Henry brings it all back home
In 1847, a young man by the name of William Ford travelled with his parents and siblings from the tiny village of Ballinascarthy to the port of Queenstown (now Cobh) before making the perilous crossing to America as famine decimated their homeland of West Cork. The émigrés purchased a farm in Dearborn, Michigan and sixteen years later, a son, Henry was born. The rest as they say…
Now even the most notorious tyrants have their moments of sentimentality so although it didn’t seem in his nature, a trip to Ireland in 1912 appears to have rekindled an interest in Ford’s ancestral homeland. In what could be viewed as something of a ‘Rosebud’ moment, he attempted to purchase the family homestead in Ballinascarthy and have it shipped en-mass to Dearborn.
The decision then to site the first European Ford plant in Cork does seem to have been a sentimental act, and in 1917, production began on Cork’s Marina – Henry expressing the belief that it would “start Ireland along the road to industry”. Indeed for the first few decades of the Independent Irish state, the Cork plant was Ireland’s largest employer and first inward investor.
Initially, the factory was primarily focussed upon production of the Fordson tractor, by 1929 becoming the largest tractor factory in the world. Subsequently, the plant produced passenger vehicles, in fact the last Model T ever produced by Ford rolled off the Cork production lines in December 1928. A wide variety of Ford models were assembled at the Marina plant, including the Model A, Model BF and Model Y; the Prefect, Anglia, Escort, Cortina and finally, the Sierra. The plant closed in 1984, a victim of European competition, inefficiency and Ireland’s geographic disconnection from major markets.
But if Ford’s market dominance in the Republic is now as much a piece of social history as its famous car plant, the Blue Oval retains a palpable connection with domestic hearts and minds. To many in Ireland, and especially in this Southernmost County, Ford is and always will be a domestic brand.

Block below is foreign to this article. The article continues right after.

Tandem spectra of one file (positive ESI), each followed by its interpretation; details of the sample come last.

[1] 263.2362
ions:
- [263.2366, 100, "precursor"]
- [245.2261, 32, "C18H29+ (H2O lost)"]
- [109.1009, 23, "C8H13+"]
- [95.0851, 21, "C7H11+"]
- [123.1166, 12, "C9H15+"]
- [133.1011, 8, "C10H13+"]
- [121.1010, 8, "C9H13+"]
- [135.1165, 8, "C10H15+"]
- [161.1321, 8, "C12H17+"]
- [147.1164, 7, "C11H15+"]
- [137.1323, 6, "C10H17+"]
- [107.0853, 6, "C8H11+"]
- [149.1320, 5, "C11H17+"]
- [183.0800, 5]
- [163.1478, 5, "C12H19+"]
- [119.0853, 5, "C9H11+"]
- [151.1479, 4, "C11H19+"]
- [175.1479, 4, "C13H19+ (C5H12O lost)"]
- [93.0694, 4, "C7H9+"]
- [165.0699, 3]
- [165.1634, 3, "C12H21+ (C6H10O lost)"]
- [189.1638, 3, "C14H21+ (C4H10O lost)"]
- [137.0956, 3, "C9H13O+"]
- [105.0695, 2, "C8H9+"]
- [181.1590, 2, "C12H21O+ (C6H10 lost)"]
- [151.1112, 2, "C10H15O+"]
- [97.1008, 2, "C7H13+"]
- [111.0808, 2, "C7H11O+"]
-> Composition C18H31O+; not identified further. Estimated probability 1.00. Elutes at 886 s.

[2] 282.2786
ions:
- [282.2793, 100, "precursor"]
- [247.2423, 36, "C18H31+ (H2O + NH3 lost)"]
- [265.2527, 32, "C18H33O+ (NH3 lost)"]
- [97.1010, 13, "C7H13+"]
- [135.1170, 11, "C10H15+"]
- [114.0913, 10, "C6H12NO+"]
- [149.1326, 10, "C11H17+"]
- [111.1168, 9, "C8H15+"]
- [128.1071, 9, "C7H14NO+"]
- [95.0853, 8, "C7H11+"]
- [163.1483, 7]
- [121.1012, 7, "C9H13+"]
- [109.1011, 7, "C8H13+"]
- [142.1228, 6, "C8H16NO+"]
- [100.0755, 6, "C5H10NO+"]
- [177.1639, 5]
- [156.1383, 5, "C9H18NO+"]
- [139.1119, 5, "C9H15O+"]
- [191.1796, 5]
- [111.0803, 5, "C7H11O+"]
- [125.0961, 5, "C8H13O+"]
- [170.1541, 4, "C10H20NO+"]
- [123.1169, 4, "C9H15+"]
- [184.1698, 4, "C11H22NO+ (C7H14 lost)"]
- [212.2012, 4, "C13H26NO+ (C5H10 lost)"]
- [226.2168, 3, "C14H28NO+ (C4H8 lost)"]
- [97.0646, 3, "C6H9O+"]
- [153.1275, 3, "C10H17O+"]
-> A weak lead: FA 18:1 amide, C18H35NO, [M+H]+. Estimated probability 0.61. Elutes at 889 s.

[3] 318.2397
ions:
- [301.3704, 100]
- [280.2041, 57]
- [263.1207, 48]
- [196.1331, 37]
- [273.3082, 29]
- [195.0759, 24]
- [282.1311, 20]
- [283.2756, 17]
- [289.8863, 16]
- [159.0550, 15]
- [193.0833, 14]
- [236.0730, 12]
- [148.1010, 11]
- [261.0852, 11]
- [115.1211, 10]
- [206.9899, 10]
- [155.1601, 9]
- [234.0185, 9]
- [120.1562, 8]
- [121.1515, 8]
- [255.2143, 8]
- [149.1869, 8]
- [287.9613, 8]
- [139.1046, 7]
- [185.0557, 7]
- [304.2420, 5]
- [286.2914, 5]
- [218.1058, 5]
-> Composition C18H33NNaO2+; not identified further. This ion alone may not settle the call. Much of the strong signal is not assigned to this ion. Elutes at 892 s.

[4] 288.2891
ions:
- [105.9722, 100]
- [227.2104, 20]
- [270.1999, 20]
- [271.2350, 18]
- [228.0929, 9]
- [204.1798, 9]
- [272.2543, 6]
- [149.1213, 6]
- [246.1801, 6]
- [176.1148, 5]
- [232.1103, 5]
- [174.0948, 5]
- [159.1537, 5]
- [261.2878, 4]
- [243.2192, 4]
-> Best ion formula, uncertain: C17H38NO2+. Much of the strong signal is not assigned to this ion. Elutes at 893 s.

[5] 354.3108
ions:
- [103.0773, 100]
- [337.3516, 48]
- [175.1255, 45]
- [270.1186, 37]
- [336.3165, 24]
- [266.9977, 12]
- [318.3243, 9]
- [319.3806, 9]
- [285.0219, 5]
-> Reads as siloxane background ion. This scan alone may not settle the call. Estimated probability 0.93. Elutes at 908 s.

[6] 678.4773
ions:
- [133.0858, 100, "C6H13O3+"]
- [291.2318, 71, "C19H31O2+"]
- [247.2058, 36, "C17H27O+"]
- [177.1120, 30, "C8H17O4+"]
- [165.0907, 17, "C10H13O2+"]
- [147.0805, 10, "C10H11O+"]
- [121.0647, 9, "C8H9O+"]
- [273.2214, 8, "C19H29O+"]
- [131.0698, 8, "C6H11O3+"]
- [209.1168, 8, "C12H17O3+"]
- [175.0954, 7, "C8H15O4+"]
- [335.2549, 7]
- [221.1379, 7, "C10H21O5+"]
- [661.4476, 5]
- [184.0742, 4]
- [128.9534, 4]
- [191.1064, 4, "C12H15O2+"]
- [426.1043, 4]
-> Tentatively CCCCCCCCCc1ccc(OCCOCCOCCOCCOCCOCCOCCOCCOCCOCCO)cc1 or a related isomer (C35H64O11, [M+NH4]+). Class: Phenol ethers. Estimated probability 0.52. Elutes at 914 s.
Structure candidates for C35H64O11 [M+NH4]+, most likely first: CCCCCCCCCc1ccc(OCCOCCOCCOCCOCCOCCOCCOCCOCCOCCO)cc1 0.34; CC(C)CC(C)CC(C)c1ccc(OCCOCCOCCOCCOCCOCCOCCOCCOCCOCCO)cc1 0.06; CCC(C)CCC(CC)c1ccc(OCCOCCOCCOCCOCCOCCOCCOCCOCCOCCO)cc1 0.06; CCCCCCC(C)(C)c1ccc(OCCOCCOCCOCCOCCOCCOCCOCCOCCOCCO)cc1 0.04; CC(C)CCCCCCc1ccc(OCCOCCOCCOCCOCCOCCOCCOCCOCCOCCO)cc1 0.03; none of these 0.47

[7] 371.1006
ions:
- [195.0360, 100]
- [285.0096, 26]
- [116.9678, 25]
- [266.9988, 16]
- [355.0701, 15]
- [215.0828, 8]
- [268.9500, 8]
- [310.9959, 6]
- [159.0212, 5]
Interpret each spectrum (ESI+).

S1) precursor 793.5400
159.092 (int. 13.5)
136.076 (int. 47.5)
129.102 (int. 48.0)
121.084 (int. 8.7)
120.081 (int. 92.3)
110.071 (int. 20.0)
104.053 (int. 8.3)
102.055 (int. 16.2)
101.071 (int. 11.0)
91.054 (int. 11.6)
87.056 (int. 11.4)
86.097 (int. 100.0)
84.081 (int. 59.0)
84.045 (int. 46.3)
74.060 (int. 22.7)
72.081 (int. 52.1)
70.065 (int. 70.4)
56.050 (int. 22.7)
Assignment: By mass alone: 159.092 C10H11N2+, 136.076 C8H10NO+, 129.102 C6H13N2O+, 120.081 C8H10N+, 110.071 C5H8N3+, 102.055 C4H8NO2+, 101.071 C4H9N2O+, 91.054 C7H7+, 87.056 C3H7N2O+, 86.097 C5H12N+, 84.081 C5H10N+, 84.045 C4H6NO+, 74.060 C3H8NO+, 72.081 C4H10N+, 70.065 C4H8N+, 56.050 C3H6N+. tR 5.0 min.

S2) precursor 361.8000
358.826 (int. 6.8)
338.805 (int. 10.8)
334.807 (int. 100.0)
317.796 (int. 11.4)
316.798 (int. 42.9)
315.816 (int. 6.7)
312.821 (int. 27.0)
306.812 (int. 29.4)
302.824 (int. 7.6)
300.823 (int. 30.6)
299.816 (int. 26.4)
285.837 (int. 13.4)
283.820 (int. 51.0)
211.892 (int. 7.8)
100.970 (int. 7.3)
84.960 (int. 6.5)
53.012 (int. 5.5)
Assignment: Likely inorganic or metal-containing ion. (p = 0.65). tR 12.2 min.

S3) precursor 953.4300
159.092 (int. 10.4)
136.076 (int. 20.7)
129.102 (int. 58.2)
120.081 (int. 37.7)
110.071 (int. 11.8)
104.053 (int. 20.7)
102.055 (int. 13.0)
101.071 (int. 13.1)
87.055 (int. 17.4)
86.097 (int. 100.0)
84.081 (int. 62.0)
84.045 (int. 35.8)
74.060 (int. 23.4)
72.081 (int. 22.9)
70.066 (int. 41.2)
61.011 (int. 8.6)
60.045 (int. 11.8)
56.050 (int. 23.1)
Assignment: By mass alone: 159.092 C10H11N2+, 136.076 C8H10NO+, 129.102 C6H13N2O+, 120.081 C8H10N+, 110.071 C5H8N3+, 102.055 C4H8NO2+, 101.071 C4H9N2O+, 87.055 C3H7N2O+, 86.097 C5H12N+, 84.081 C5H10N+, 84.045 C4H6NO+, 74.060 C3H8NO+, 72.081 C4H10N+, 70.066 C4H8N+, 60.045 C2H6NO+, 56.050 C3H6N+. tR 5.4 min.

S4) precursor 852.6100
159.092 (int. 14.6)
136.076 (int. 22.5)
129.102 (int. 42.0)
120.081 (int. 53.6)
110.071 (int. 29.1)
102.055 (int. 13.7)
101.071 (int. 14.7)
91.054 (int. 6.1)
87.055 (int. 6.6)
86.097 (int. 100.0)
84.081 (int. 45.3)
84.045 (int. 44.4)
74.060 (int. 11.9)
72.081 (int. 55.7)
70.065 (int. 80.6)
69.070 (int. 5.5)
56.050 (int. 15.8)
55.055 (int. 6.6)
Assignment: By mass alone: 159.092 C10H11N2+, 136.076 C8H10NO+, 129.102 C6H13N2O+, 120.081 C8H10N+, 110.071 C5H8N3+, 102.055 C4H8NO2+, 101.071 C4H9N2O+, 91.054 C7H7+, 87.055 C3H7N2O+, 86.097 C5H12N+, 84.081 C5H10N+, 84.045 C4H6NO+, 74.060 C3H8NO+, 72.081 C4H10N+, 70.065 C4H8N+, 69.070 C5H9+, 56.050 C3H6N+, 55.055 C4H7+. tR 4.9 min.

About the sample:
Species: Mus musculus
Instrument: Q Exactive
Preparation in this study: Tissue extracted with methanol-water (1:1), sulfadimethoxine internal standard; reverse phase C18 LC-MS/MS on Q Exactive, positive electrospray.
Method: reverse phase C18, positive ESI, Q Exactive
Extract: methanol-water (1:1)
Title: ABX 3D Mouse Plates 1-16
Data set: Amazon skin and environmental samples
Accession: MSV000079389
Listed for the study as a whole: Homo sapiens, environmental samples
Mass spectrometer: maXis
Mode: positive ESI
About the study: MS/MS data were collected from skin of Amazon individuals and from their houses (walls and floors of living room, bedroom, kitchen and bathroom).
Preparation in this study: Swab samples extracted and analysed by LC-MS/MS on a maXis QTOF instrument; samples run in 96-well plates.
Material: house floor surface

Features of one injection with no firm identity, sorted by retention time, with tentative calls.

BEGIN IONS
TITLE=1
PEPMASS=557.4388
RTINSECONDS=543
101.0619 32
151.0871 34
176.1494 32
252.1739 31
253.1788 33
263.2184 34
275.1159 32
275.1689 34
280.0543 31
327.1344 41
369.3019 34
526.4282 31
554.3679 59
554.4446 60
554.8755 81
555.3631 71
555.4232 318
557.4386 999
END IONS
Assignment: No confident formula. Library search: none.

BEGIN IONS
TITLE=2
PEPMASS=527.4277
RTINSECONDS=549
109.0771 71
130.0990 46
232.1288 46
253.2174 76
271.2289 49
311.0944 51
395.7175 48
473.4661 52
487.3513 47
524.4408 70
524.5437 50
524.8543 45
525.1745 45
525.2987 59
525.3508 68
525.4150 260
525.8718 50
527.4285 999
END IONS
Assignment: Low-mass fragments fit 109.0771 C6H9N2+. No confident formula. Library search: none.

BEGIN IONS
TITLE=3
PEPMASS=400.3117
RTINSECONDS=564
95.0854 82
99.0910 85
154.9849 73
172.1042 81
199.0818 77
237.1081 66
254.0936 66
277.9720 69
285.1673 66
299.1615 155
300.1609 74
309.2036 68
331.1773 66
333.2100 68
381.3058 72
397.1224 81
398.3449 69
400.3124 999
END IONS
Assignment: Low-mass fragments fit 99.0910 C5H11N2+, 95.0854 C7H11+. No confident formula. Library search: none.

The sentiment appears to run in both directions, with members of the Ford family commissioning a memorial to their founder in the distinctive shape of a Model T. Located on the main N71 between the market towns of Bandon and Clonakilty, Ballinascarthy isn’t really on anyone’s tourist map, so the tin ‘Tin Lizzie’ that sits pride of place may well be the only reason to slow down as you make the same journey West the Ford clan took in ‘Black 47’.
With the 100th anniversary of the Marina plant’s opening this spring, Ford’s Irish arm is running a campaign highlighting the Blue Oval’s ties to the old country and how the Ford brand is more relevant to Irish drivers than ever in this tech-led era. The online spot features US actor Aidan Quinn, windswept amid crystalline Irish coastline, setting the scene for all manner of Hollywood fulminations on journeys and the cycle of life.
“The Future is Unwritten”, he tells us, “but you can get there in a Ford.” As adlines go, it’s not terrible, and given recent efforts, it’s almost accomplished, but even more bracingly apparent than Quinn’s sandblasted visage is a total absence of Unlearning. Yes, they’ve gone awful quiet on that front…